Exchange Online: DLP is a premium feature that requires an Exchange Online Plan 2 subscription. For more information, see Exchange Online Licensing.|
Exchange 2013: DLP is a premium feature that requires an Exchange Enterprise Client Access License (CAL). For more information about CALs and server licensing, see Exchange Server Licensing.
Exchange Enterprise CAL with Services: There is a behavior distinction to take note of if you are an Exchange Enterprise CAL with Services customer with a hybrid deployment, where you have some mailboxes located on premises and some in Exchange Online. DLP policies are applied in Exchange Online. Therefore, messages sent from one on-premises user to another on-premises user do not have DLP policies applied, because the message doesn’t leave the on-premises infrastructure.
The data loss prevention features can help you identify and monitor many categories of sensitive information that you have defined within the conditions of your policies, such as private identification numbers or credit card numbers. You have the option of defining your own custom policies and transport rules or using the pre-defined DLP policy templates provided by Microsoft in order to get started quickly. For more information about the policy templates that are included, see DLP policy templates supplied in Exchange. A policy template includes a range of conditions, rules, and actions that you can choose from in order to create and save an actual DLP policy that will help you inspect messages. The policy templates are models from which you can select or build your own specific rules to create a policy that meets your needs for data loss prevention.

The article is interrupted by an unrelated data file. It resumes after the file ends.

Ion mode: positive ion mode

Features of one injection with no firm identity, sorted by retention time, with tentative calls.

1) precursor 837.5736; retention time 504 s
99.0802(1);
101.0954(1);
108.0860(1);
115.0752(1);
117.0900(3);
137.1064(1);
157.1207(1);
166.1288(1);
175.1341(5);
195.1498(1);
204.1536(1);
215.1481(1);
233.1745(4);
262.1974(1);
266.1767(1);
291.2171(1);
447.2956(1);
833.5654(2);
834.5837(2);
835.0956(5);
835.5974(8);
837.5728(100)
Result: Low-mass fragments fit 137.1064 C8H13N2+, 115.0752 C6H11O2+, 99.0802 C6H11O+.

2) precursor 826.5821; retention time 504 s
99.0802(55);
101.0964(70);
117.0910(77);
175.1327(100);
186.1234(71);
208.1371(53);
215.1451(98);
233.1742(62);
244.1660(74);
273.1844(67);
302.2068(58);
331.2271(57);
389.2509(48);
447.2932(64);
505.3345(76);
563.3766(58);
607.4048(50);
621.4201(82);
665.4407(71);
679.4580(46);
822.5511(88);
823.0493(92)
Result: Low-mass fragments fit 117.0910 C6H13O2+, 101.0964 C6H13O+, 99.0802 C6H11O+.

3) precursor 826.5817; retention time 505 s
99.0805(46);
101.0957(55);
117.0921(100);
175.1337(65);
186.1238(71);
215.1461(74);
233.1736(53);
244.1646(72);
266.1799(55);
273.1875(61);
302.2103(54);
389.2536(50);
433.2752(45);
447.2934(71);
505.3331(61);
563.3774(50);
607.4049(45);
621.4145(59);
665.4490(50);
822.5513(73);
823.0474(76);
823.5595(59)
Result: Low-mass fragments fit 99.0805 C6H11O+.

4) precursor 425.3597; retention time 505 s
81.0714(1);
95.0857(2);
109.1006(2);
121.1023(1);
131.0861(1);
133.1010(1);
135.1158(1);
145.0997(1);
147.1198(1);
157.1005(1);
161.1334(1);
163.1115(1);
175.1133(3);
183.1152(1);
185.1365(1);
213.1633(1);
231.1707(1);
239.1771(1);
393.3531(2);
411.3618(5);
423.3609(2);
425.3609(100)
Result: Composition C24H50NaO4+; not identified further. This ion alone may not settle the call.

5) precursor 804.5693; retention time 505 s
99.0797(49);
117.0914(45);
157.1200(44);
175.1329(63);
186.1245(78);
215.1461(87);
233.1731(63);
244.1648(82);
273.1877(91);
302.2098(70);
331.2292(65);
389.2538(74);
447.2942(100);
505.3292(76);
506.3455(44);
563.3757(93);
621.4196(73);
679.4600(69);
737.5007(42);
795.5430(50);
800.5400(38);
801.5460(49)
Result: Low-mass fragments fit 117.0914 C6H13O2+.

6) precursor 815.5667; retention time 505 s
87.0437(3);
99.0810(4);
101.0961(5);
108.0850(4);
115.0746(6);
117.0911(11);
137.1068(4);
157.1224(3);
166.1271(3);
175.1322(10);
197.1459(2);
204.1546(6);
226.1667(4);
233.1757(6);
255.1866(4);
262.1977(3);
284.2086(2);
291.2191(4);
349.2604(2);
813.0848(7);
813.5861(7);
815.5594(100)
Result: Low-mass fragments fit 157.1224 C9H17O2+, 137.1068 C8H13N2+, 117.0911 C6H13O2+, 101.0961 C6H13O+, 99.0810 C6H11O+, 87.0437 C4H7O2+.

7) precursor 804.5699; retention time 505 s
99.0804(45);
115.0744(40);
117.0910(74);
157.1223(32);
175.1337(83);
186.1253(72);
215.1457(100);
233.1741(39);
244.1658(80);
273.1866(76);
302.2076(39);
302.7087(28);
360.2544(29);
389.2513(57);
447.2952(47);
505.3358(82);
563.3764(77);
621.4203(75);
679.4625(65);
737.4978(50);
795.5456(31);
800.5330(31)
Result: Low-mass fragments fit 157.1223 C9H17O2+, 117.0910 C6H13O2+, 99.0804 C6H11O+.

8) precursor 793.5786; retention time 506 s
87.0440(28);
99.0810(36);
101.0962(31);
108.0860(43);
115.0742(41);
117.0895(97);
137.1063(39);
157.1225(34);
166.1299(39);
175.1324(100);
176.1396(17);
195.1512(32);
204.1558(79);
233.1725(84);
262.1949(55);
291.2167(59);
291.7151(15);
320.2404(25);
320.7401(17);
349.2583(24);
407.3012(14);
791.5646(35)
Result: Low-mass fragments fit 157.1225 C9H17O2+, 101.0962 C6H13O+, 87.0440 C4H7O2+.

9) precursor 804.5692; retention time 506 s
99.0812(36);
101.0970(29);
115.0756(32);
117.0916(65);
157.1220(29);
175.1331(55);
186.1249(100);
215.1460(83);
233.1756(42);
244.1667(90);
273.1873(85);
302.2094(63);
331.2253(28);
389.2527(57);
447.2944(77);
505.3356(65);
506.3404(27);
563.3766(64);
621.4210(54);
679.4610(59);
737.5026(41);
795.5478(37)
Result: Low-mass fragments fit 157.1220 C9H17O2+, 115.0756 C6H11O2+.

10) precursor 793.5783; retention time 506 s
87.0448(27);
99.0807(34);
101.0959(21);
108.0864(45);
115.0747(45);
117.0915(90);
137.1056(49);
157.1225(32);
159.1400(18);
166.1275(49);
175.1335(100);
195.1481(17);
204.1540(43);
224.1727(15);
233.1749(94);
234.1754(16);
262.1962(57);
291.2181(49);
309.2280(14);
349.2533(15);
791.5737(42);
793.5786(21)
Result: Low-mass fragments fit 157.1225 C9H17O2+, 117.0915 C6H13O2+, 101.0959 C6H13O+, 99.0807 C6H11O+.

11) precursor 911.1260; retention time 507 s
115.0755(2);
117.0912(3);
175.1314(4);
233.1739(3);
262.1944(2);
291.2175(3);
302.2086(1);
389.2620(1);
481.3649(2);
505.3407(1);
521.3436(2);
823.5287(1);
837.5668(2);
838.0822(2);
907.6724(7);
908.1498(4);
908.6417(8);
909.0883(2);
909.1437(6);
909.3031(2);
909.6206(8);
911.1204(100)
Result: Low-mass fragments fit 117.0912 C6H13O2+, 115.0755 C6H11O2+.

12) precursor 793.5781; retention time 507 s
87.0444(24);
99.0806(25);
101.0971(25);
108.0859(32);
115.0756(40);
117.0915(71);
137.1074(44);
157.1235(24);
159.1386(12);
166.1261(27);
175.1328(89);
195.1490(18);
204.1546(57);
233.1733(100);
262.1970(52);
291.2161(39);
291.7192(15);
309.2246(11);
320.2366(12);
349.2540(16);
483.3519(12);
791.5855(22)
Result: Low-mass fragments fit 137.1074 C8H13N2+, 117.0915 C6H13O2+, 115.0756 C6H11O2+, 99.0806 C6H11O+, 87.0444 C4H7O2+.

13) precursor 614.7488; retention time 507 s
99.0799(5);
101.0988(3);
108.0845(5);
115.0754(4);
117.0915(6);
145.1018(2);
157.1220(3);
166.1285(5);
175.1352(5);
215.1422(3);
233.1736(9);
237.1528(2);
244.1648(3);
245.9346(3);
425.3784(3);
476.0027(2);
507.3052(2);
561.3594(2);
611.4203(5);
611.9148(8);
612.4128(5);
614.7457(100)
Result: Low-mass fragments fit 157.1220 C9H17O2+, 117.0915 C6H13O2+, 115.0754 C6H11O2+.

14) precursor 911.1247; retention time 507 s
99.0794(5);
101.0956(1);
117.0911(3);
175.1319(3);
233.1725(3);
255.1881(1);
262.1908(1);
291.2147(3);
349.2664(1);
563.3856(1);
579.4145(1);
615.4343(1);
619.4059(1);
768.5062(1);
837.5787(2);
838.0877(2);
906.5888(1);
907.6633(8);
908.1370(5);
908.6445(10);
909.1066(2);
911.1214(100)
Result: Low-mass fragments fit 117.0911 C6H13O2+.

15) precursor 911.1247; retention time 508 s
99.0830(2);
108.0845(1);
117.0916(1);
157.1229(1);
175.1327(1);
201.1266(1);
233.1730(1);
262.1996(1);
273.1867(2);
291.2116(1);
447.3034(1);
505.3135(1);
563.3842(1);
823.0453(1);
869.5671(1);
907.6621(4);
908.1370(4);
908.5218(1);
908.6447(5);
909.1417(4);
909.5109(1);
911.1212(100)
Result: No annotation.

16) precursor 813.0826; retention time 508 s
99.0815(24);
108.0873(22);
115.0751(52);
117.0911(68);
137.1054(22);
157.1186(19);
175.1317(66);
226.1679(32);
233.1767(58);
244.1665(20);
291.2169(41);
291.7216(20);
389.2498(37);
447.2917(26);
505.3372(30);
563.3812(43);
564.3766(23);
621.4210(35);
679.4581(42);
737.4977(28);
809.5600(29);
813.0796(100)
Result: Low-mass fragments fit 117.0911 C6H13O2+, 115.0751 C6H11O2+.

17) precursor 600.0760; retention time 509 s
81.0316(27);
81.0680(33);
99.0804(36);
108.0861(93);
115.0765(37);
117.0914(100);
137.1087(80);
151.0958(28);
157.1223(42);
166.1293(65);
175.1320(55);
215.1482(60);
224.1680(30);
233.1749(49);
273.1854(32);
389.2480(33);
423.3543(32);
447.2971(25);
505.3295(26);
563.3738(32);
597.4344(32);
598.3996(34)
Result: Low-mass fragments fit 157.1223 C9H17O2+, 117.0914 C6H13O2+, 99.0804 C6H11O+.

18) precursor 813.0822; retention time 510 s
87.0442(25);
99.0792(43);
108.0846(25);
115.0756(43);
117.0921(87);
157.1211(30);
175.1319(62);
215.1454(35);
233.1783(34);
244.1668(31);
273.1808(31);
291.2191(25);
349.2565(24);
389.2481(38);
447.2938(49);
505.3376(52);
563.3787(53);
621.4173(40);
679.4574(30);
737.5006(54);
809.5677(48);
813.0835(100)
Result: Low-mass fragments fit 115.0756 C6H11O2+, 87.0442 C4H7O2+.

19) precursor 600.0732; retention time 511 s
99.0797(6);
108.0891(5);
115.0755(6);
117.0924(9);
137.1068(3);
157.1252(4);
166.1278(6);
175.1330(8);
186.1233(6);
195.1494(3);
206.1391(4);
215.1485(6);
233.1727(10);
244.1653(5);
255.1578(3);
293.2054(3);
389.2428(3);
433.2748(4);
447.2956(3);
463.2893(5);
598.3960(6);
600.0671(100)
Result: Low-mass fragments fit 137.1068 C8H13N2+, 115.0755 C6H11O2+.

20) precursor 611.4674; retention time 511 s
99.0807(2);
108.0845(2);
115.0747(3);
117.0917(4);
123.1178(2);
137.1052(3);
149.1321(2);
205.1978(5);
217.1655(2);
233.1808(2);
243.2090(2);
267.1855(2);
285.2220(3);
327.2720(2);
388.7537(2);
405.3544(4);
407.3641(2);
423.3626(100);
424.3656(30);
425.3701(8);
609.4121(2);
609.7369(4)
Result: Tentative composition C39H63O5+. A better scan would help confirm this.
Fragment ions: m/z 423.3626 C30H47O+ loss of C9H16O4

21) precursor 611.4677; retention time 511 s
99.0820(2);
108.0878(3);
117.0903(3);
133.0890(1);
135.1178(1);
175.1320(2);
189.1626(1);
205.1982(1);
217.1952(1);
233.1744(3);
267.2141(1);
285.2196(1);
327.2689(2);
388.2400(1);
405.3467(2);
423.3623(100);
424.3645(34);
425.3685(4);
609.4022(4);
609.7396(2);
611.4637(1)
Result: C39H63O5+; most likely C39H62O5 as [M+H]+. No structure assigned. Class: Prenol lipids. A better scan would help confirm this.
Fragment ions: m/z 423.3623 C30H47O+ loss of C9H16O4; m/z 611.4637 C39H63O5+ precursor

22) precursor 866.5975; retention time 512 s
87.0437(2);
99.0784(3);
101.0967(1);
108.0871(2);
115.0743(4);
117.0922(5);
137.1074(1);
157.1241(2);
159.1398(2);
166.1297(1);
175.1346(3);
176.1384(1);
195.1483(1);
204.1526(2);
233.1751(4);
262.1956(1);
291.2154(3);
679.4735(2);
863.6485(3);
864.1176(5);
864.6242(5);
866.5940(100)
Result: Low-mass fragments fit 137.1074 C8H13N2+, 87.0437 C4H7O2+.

Three different methods exist for you to begin using DLP:
Apply an out-of-the-box template supplied by Microsoft. The quickest way to start using DLP policies is to create and implement a new policy using a template. This saves you the effort of building a new set of rules from nothing. You will need to know what type of data you want to check for or which compliance regulation you are attempting to address. You will also need to know your organizations expectations for processing such data. More information at DLP policy templates supplied in Exchange and Create a DLP policy from a template.
Import a pre-built policy file from outside your organization. You can import policies that have already been created outside of your messaging environment by independent software vendors. In this way you can extend the DLP solutions to suit your business requirements. More information at Policy templates from Microsoft partners, Define your own DLP templates and information types, and Import a DLP policy from a file.